JOINT BASE SAN ANTONIO, Texas –
An innovative partnership between Joint Base San Antonio and CPS Energy is helping both entities further understand the uses and effectiveness of microgrid technology, which has the capability of producing power without being on the electric grid.
Research on microgrid technology is being conducted at a test site at the JBSA-Fort Sam Houston Campbell Memorial Library. The test site includes a 20-kilowatt solar power system of 78 panels, a 75-kilowatt battery and a battery energy storage system, a container unit that houses the systems that make energy storage possible.
The project is being funded by a $950,000 grant from the National Renewable Energy Laboratory, which is part of the U.S. Department of Energy, for its Integrated Network Testbed for Energy Grid Research and Technology Experimentation, or INTEGRATE, program. The program’s purpose is to enable technologies for clean energy by increasing the hosting capacity of the grid.
At a media tour of the test site Jan. 13, Brenda Roesch, 502nd Civil Engineer Squadron, said the microgrid system has the ability to provide backup power for the 23,000-square foot library when the utility grid is down or disconnected.
Roesch said the microgrid project is the first of its kind for JBSA.
“We are doing this to get the data and research to see if the system can be optimized and work as intended and see how much power we can get from a system of this nature, and is it reliable for switching over when there is grid disturbances,” she said.
The microgrid system’s battery, which is fed by solar power, can provide a minimum of 30 minutes of backup power to the library, said James Boston III, CPS Energy manager of market intelligence.
“We can be separated from the grid and this building can be totally powered through solar and battery,” Boston said.
Roesch said JBSA accepted an invitation from CPS Energy to participate in the project in 2014. CPS Energy started conducting tests at the microgrid site last year after the solar panels and the system components were installed.
“We had to try it out for a year when there is grid interruptions to see if it all works as intended,” Roesch said. “There were some hiccups and that’s what the research part is about. They (CPS Energy) have since tweaked the systems and now by the end of a year’s worth of data, it is working very, very well. It’s been very successful.”
The research being conducted at the JBSA-Fort Sam Houston library microgrid site could provide an alternative backup power source to JBSA mission partners who rely on diesel generators, Roesch said.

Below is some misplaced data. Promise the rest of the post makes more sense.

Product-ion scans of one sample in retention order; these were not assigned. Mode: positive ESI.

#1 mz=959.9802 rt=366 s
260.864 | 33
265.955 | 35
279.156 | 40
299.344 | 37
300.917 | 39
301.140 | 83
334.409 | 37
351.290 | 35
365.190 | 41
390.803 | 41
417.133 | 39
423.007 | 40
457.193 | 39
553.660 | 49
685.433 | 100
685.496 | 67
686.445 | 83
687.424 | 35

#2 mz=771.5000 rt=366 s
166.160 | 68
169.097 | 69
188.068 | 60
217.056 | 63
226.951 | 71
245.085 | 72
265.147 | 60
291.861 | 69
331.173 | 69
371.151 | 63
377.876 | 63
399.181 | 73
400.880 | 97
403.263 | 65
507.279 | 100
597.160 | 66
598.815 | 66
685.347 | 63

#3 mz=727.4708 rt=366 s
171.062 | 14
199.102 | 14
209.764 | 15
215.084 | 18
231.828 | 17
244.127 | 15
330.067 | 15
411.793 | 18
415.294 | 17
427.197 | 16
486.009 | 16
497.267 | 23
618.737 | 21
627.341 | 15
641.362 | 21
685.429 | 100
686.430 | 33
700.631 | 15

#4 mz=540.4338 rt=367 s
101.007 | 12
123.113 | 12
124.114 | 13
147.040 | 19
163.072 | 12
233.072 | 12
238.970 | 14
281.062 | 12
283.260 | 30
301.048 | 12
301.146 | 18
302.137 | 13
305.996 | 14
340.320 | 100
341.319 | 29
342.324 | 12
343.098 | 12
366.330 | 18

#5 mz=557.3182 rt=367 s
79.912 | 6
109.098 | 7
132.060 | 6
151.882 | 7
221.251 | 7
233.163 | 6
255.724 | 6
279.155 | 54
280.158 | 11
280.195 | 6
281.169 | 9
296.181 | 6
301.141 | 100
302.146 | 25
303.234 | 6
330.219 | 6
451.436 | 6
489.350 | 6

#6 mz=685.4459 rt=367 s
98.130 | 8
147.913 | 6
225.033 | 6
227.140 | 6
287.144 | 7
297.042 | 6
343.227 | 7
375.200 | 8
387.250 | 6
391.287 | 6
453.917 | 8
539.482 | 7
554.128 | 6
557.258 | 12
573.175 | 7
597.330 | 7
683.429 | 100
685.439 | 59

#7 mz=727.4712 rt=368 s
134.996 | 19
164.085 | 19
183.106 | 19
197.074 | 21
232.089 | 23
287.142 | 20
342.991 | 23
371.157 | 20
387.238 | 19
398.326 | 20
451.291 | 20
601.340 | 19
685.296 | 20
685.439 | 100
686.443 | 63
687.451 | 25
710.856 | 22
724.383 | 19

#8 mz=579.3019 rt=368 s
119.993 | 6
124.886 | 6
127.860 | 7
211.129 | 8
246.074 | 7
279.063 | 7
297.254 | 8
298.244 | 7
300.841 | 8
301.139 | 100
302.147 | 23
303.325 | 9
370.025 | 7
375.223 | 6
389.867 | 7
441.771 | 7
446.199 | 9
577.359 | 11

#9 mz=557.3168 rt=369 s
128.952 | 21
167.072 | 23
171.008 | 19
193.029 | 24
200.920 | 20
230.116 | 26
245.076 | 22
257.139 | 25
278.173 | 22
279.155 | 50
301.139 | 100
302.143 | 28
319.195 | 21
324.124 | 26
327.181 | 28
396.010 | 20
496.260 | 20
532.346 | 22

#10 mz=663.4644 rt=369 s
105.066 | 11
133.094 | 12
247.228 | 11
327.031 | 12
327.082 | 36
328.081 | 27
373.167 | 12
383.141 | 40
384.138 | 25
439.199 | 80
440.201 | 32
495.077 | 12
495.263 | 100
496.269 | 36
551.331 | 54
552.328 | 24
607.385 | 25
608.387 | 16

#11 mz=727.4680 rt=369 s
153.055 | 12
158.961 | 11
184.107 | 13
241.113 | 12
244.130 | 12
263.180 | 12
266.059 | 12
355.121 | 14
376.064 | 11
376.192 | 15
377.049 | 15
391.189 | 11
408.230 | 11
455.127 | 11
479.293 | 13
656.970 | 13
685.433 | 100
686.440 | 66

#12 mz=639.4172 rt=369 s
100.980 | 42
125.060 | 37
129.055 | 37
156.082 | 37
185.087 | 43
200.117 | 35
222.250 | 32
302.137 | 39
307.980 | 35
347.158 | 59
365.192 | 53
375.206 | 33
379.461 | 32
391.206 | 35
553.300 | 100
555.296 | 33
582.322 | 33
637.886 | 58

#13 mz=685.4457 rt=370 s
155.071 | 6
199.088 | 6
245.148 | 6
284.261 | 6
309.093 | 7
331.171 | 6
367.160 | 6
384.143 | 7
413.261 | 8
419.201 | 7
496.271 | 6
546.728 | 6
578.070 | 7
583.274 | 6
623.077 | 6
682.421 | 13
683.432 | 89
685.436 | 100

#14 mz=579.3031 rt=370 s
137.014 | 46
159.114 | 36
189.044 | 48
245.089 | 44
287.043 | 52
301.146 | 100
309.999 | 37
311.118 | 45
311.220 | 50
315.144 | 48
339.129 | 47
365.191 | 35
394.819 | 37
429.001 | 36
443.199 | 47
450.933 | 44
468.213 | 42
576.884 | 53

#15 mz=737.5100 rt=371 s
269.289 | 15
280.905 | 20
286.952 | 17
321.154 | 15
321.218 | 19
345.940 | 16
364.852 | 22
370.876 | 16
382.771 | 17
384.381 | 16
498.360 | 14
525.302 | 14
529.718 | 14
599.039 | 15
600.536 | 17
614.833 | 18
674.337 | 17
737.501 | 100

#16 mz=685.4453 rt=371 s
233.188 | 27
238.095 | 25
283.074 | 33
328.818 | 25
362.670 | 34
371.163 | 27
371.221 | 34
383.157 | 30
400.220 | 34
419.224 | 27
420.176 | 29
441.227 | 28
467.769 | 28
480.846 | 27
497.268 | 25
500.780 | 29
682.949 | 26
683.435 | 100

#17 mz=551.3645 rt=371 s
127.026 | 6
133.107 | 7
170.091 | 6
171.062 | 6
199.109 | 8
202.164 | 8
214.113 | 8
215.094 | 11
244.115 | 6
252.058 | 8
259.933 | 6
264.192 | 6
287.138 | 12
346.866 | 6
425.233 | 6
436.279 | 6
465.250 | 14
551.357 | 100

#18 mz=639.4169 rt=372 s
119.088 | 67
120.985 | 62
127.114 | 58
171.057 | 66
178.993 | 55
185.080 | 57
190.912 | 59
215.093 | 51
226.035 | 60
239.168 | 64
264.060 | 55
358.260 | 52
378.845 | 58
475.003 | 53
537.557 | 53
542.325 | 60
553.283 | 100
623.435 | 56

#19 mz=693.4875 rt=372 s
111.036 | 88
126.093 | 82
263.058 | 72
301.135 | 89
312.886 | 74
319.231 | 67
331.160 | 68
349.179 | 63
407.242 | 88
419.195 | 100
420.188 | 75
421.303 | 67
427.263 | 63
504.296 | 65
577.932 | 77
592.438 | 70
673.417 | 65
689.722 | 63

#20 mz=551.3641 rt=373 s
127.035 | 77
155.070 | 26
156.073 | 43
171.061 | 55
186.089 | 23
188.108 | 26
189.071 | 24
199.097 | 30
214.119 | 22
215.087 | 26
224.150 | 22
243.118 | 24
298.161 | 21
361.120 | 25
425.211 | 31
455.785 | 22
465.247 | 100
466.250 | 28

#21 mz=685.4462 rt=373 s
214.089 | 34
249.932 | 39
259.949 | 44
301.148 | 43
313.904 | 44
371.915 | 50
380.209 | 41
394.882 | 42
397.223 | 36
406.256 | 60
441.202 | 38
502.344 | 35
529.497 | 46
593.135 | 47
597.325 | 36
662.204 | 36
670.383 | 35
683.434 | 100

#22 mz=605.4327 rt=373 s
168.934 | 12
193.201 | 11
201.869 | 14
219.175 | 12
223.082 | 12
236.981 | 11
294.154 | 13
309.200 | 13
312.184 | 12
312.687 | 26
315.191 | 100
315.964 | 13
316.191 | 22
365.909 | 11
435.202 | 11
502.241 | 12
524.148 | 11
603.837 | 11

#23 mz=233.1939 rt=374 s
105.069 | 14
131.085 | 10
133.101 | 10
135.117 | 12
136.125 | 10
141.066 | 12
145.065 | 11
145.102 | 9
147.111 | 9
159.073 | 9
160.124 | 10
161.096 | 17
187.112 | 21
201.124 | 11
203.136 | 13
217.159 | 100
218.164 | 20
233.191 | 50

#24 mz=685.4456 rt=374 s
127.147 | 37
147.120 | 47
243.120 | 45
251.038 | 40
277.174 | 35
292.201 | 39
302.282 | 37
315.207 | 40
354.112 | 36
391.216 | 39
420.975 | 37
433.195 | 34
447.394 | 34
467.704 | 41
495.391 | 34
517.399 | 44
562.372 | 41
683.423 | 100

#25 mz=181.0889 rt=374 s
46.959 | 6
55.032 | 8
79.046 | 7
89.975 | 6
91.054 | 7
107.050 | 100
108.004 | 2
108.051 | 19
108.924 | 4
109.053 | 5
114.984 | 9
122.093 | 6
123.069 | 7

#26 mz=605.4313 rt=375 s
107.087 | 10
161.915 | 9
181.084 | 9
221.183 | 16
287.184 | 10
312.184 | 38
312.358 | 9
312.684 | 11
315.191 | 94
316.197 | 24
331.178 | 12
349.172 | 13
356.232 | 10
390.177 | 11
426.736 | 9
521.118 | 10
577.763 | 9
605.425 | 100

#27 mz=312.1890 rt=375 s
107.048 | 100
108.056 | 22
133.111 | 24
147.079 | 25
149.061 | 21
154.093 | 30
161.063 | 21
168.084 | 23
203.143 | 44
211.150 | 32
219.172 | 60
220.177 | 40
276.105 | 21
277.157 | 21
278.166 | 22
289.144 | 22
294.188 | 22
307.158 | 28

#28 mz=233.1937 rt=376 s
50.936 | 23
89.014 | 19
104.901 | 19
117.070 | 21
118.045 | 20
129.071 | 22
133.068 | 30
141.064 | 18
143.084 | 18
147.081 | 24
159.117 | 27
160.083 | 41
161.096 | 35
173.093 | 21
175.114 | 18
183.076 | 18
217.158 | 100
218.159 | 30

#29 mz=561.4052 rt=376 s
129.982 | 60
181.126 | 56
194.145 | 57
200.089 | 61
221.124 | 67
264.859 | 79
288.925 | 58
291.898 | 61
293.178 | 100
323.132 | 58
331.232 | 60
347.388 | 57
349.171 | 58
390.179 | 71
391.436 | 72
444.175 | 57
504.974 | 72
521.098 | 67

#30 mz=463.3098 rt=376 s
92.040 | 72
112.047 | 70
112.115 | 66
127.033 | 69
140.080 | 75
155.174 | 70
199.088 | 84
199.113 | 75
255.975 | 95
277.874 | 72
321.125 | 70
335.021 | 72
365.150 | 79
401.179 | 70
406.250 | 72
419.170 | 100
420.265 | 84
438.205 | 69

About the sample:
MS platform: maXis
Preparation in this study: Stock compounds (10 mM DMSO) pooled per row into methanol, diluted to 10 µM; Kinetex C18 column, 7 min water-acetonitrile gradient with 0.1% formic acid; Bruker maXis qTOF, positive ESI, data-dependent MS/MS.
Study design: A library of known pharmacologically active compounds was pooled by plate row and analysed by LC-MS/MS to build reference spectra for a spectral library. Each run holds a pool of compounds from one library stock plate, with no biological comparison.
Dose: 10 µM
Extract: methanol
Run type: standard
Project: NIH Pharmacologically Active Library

“This would be a clean alternative to switching over to diesel when we have power outages for those missions that right now rely on diesel generators,” she said. “This would be something we would be excited to see expanded on a larger scale.”
Roesch said the JBSA-Fort Sam Houston library was chosen as the test site for the microgrid project because it met the NREL INTEGRATE program requirements for building size and because it has a low mission risk.
By participating in the project with JBSA, Boston said CPS Energy is learning how microgrid technology works.
“We wanted to gain operational knowledge of microgrid energy technology so that we have the possibility of providing it to customers in the future,” Boston said.
Research at the test site has allowed CPS Energy to develop safety procedures for work crews and customers when interacting with microgrid technology, Boston said.
Included at the site is a microgrid management system, which contains supervisory control and data acquisition capabilities that receives data from different components and allows CPS Energy to control those components; a smart intelligent switch that can be used to run the microgrid manually separate from the utility grid, and a weather station and solar forecasting intelligence, which provides data to the microgrid system on how much energy could be generated by solar panels depending on cloud cover.
The battery energy storage system includes lithium ion batteries and an inverter that converts battery power from direct current to alternating current.
The project is part of the JBSA Public/Public/Public/Private (P4) Community Partnership Initiative, which allows JBSA and the 502nd Air Base Wing to enter into partnerships in the community to provide, receive or share installation support services for many of its municipal and morale, welfare and recreation functions.
Other partners in the project include Omnetric Group, part of Siemens & Accenture Company, Cisco and the University of Texas at San Antonio Texas Sustainable Energy Research Institute, which provided the equipment for the weather station and solar forecasting.
Since the microgrid test project has been successful, Roesch said JBSA is in discussions with CPS Energy to participate in future partnerships.